"Digital Millennium Copyright Act" entries
The O'Reilly Radar Podcast: Cory Doctorow on his work with the EFF, reforming the DMCA, and better IoT business models.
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In this week’s Radar Podcast, I sit down with science fiction author, activist, journalist, and blogger, Cory Doctorow. We talk about pitfalls in the Internet of Things and his work with the Electronic Frontier Foundation (EFF), including work to reform the Digital Millennium Copyright Act (DMCA) — the source of many of those IoT pitfalls. Doctorow also talks about why we should treat human beings as things that are good at sensing as opposed to things that need to be sensed.
Here are a few snippets from our conversation:
In the absence of any other confounding factors, obnoxious stuff that vendors do tends to self-correct, but there’s an important confounding factor, which is that in 1998, Congress passed the Digital Millennium Copyright Act. In order to try and contain unauthorized copying, they made it a felony to break a lock that protects access to a copyrighted work or to tell people information that they could use to break that lock.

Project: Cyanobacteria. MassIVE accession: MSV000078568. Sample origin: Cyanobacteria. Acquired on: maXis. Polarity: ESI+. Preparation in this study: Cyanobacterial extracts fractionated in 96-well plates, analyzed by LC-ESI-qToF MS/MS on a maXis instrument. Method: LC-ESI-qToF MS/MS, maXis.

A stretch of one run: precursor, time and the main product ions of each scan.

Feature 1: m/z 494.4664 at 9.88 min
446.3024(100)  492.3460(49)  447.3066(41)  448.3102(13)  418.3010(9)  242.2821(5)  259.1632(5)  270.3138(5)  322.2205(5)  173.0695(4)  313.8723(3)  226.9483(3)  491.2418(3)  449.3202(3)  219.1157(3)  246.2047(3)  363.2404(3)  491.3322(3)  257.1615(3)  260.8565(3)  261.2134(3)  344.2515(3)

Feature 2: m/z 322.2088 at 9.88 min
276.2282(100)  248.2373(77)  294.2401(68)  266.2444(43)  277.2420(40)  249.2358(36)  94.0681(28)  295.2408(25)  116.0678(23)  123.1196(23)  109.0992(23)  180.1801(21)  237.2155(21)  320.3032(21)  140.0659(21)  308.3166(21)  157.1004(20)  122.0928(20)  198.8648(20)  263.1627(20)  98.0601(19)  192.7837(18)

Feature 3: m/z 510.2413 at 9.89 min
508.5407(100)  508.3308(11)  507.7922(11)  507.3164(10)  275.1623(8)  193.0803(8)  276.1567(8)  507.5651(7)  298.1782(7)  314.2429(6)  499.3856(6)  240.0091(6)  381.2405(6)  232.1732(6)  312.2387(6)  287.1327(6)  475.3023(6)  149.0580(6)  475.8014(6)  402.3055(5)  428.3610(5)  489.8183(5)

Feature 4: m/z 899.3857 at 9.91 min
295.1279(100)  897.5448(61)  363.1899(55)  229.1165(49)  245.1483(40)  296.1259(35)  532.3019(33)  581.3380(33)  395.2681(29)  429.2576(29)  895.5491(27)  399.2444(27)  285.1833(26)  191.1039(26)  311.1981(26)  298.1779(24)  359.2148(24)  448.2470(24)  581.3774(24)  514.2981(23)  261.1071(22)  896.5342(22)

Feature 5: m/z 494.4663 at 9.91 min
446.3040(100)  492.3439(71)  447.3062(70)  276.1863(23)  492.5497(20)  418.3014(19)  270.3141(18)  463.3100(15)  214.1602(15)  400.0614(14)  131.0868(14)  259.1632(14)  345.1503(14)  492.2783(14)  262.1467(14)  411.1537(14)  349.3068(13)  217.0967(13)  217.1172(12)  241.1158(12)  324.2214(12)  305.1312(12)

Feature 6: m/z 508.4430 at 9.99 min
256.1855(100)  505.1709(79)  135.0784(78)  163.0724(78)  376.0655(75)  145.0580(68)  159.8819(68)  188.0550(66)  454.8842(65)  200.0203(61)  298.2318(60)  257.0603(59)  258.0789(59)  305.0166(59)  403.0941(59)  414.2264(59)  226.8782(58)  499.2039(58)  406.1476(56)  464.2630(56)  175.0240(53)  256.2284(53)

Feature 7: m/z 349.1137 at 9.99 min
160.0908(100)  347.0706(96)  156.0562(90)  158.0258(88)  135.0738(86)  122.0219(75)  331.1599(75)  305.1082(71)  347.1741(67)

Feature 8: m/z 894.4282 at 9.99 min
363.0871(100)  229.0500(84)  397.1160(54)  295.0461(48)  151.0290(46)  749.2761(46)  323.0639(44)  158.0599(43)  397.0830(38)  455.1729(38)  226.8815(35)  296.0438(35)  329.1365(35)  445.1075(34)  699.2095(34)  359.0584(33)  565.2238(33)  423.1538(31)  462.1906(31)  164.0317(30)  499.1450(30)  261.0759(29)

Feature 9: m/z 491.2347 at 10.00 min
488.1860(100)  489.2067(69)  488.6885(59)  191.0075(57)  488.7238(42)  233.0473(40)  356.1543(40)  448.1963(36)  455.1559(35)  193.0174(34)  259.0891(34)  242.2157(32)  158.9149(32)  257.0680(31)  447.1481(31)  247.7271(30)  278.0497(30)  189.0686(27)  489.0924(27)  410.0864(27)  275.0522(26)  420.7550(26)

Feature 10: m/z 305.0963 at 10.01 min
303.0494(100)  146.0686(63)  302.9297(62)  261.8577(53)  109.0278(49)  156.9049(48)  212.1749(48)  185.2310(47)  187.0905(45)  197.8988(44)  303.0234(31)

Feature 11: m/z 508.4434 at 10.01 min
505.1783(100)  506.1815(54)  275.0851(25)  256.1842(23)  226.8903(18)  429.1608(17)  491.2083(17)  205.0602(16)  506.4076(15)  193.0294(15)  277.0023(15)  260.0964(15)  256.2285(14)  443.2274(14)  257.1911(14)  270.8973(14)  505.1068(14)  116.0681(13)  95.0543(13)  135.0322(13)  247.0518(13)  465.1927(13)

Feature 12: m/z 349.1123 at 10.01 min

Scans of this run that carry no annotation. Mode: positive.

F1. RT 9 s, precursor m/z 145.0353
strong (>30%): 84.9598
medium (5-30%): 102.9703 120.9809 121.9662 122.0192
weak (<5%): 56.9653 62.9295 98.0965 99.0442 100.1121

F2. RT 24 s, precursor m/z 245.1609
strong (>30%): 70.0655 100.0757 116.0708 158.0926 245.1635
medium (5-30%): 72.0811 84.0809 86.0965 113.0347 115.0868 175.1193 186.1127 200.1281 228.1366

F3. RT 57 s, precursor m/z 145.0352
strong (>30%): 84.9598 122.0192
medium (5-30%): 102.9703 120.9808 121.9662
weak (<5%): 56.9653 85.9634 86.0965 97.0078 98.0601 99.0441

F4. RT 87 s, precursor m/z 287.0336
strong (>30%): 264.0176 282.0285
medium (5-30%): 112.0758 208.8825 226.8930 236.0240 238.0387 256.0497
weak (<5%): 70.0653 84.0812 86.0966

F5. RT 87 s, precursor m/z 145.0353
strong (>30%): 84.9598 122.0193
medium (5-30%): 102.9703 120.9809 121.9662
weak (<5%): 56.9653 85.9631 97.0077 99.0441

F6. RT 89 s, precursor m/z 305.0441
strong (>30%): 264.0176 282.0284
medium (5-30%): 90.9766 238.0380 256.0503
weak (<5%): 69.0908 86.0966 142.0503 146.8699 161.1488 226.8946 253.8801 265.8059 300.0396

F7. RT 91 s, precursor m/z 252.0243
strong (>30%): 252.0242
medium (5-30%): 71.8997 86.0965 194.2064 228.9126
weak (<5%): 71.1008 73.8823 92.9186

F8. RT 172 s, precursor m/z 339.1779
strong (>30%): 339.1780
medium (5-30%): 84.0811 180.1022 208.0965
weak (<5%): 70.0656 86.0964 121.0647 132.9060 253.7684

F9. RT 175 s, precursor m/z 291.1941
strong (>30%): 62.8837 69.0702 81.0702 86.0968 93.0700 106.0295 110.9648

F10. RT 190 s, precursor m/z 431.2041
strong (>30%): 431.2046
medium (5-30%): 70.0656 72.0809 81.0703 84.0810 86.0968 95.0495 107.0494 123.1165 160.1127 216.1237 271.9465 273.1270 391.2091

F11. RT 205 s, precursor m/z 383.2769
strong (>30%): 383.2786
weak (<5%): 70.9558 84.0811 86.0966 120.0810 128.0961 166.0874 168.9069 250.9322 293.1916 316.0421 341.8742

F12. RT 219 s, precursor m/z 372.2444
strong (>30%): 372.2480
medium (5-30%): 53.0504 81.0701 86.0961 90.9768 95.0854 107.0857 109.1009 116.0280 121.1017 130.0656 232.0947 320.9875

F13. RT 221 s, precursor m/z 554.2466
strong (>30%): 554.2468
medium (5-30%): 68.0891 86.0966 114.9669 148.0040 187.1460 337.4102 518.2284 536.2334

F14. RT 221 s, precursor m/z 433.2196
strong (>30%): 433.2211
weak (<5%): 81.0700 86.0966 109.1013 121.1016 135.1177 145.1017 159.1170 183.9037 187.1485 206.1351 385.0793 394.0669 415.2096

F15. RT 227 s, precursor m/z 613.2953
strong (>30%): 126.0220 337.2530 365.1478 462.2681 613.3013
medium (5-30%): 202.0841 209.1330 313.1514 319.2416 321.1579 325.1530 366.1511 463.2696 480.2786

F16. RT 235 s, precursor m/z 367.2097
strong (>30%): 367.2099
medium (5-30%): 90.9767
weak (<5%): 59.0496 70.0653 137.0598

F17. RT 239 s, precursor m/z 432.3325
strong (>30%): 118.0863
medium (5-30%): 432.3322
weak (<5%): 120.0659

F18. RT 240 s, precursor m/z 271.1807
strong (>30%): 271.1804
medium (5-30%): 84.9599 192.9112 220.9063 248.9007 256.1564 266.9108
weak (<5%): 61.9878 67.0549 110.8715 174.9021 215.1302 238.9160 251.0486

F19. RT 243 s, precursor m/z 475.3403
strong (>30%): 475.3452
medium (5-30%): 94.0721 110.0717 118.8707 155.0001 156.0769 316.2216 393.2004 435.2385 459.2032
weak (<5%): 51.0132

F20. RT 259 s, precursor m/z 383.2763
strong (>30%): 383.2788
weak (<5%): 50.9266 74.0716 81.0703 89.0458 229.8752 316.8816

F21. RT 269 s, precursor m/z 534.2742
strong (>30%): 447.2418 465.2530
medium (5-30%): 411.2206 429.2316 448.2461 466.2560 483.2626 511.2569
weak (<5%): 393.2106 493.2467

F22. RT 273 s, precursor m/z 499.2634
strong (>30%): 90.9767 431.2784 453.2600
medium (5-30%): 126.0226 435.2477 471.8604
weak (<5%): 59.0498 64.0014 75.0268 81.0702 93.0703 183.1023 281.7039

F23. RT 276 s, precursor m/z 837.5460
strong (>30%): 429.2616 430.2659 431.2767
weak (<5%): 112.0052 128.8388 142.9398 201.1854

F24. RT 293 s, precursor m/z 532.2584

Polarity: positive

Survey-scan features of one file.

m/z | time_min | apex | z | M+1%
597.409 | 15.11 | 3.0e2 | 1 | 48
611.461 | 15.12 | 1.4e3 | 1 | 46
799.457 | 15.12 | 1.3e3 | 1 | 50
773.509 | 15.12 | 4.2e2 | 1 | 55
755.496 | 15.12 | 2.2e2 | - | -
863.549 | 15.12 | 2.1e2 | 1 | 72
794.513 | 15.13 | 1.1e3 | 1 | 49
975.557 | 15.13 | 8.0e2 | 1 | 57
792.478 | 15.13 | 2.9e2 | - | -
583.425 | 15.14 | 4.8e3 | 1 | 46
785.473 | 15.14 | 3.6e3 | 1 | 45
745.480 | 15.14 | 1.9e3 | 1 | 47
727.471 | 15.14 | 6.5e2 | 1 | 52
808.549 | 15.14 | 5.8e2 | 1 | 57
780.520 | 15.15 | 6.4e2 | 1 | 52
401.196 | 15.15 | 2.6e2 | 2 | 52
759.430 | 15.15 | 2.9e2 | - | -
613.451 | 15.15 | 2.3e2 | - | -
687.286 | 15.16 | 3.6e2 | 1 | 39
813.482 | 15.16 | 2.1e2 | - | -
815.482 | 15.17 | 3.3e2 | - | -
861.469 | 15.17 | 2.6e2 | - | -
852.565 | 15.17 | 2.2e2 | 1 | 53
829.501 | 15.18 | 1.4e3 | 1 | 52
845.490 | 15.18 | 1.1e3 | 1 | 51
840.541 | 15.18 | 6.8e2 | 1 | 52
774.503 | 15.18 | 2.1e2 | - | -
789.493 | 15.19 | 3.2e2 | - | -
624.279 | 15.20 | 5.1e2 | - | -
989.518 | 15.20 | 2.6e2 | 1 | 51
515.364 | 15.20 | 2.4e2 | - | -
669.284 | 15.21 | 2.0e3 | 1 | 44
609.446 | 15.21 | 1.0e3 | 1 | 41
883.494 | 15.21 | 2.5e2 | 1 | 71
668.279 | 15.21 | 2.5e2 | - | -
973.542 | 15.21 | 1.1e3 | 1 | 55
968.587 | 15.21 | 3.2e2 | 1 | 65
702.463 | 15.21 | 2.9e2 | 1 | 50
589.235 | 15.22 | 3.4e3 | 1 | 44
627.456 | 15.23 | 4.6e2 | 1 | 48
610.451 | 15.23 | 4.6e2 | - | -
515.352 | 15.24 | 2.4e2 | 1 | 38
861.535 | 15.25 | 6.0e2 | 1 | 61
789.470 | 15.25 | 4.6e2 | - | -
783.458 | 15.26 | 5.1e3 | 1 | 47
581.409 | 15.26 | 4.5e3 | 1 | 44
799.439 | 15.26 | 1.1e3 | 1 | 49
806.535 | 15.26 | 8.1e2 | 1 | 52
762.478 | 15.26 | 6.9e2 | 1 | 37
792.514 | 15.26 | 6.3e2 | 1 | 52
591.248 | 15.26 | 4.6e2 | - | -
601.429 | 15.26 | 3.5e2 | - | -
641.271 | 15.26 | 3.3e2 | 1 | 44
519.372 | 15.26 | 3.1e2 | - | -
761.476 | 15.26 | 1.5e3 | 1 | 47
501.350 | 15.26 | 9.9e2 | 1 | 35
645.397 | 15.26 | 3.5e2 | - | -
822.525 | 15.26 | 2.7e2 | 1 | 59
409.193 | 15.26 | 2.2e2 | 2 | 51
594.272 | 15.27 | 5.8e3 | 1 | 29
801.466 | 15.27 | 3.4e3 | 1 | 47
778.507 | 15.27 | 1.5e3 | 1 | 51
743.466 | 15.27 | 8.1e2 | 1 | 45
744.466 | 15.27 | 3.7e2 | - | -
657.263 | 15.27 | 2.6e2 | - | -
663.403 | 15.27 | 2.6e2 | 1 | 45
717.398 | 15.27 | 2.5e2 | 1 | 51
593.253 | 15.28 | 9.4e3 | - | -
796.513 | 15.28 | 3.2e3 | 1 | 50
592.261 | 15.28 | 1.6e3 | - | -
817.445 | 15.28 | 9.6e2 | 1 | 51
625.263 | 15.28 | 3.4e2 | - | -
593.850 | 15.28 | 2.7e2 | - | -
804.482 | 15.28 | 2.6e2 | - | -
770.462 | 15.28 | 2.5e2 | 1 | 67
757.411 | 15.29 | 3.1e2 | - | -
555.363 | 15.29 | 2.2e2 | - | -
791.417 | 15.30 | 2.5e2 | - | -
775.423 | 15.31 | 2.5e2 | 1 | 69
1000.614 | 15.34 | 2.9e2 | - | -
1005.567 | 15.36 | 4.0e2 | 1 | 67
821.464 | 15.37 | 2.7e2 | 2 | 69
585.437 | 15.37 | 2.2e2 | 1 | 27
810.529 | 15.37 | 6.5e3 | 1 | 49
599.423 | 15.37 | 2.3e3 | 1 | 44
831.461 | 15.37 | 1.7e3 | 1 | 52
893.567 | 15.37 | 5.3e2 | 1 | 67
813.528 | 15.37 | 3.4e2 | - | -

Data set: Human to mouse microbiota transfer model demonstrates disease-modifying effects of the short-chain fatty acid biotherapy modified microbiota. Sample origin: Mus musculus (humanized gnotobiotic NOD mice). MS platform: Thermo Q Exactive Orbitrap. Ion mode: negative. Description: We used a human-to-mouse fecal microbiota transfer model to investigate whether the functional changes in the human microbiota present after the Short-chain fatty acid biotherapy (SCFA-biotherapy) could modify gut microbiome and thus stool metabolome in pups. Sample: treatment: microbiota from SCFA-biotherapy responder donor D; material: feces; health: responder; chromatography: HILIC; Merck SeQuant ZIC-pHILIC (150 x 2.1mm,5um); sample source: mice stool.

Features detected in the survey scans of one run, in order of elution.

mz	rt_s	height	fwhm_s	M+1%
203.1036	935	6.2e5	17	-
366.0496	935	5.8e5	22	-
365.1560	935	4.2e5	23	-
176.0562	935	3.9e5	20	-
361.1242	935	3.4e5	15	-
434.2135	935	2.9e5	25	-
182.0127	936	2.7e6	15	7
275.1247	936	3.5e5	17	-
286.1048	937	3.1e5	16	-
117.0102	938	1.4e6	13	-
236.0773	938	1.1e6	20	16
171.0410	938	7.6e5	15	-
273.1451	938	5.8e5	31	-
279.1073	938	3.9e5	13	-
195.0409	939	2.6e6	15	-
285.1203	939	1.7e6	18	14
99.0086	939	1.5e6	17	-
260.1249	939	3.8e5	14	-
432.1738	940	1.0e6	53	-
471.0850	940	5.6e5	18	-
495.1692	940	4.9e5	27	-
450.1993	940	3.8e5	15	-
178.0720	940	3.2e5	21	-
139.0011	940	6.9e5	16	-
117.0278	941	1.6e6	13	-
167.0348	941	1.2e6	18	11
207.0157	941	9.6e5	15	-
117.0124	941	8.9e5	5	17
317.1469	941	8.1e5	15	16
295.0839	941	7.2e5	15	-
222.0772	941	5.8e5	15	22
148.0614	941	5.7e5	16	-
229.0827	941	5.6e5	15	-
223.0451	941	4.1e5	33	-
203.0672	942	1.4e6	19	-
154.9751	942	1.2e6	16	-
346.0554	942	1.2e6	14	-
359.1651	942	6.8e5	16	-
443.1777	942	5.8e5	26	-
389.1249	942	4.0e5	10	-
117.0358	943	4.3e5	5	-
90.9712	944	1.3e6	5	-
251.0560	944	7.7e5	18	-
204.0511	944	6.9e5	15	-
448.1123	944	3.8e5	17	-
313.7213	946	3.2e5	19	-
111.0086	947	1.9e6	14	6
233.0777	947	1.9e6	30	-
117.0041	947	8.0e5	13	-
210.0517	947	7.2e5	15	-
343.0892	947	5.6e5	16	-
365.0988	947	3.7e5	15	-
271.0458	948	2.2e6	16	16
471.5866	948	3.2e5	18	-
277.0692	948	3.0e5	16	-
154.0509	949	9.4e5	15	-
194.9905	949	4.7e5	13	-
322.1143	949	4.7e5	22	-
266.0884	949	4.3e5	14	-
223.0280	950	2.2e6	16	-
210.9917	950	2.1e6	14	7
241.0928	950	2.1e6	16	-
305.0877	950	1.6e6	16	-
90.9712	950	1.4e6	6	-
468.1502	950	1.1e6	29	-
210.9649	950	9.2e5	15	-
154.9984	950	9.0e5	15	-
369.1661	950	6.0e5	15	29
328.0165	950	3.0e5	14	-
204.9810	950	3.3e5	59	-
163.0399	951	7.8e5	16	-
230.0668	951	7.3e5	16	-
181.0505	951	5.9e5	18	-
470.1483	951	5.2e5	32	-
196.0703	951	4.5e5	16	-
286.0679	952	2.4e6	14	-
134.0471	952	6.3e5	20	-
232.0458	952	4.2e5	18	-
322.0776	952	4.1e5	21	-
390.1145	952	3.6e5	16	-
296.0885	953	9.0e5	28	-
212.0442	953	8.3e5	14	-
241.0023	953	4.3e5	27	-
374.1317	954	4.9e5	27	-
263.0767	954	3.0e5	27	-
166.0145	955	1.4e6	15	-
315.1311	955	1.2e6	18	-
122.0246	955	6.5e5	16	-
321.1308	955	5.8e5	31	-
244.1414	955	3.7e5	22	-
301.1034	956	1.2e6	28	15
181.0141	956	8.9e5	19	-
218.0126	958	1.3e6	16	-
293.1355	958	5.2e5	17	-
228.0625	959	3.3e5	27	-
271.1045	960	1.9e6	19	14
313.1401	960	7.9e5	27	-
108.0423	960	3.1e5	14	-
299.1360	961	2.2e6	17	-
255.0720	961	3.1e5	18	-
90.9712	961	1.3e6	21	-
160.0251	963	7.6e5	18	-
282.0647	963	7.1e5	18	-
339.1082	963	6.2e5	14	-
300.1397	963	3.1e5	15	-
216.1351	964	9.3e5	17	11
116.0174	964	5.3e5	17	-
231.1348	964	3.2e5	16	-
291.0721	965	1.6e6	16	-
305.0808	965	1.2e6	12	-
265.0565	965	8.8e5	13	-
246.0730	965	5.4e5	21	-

I’m way more worried about the fact that the [DMCA] law also criminalizes disclosing information about vulnerabilities in these systems.
Lawrence Lessig, who was on our board for many years and is a great friend and fellow of Electronic Frontier Foundation, talks about how there are four factors that regulate our society. There’s code, what’s technologically possible. There is law, what’s allowed. There’s norms, what’s socially acceptable. And then there are markets, what’s profitable. In many cases, the right thing is profitable and also socially acceptable and legal and also technologically possible. Every now and again you run up against areas where one or more of those factors just aren’t in harmony.
An overview of requested exceptions for the 2014-15 triennial review of the Digital Millennium Copyright Act.
Editor’s note: this article originally published in the July issue of Communications of the ACM (CACM); it is cross-published here with permission.
Computer security researchers and hobbyists who want to tinker with the software in their cars are among those who will find out by the end of 2015 whether the U.S. Copyright Office has issued exemptions from the Digital Millennium Copyright Act (DMCA) anti-circumvention rules. Exemptions would enable these actors to engage in reverse engineering that might bypass technical measures that protect access to copyrighted software or content. It is much to be hoped for that the Office will exempt all uses that pose no threat of copyright infringement, which is all that the anti-circumvention rules were supposed to be about. Unfortunately, the rules were drafted very broadly. Hence, the need to seek exemptions.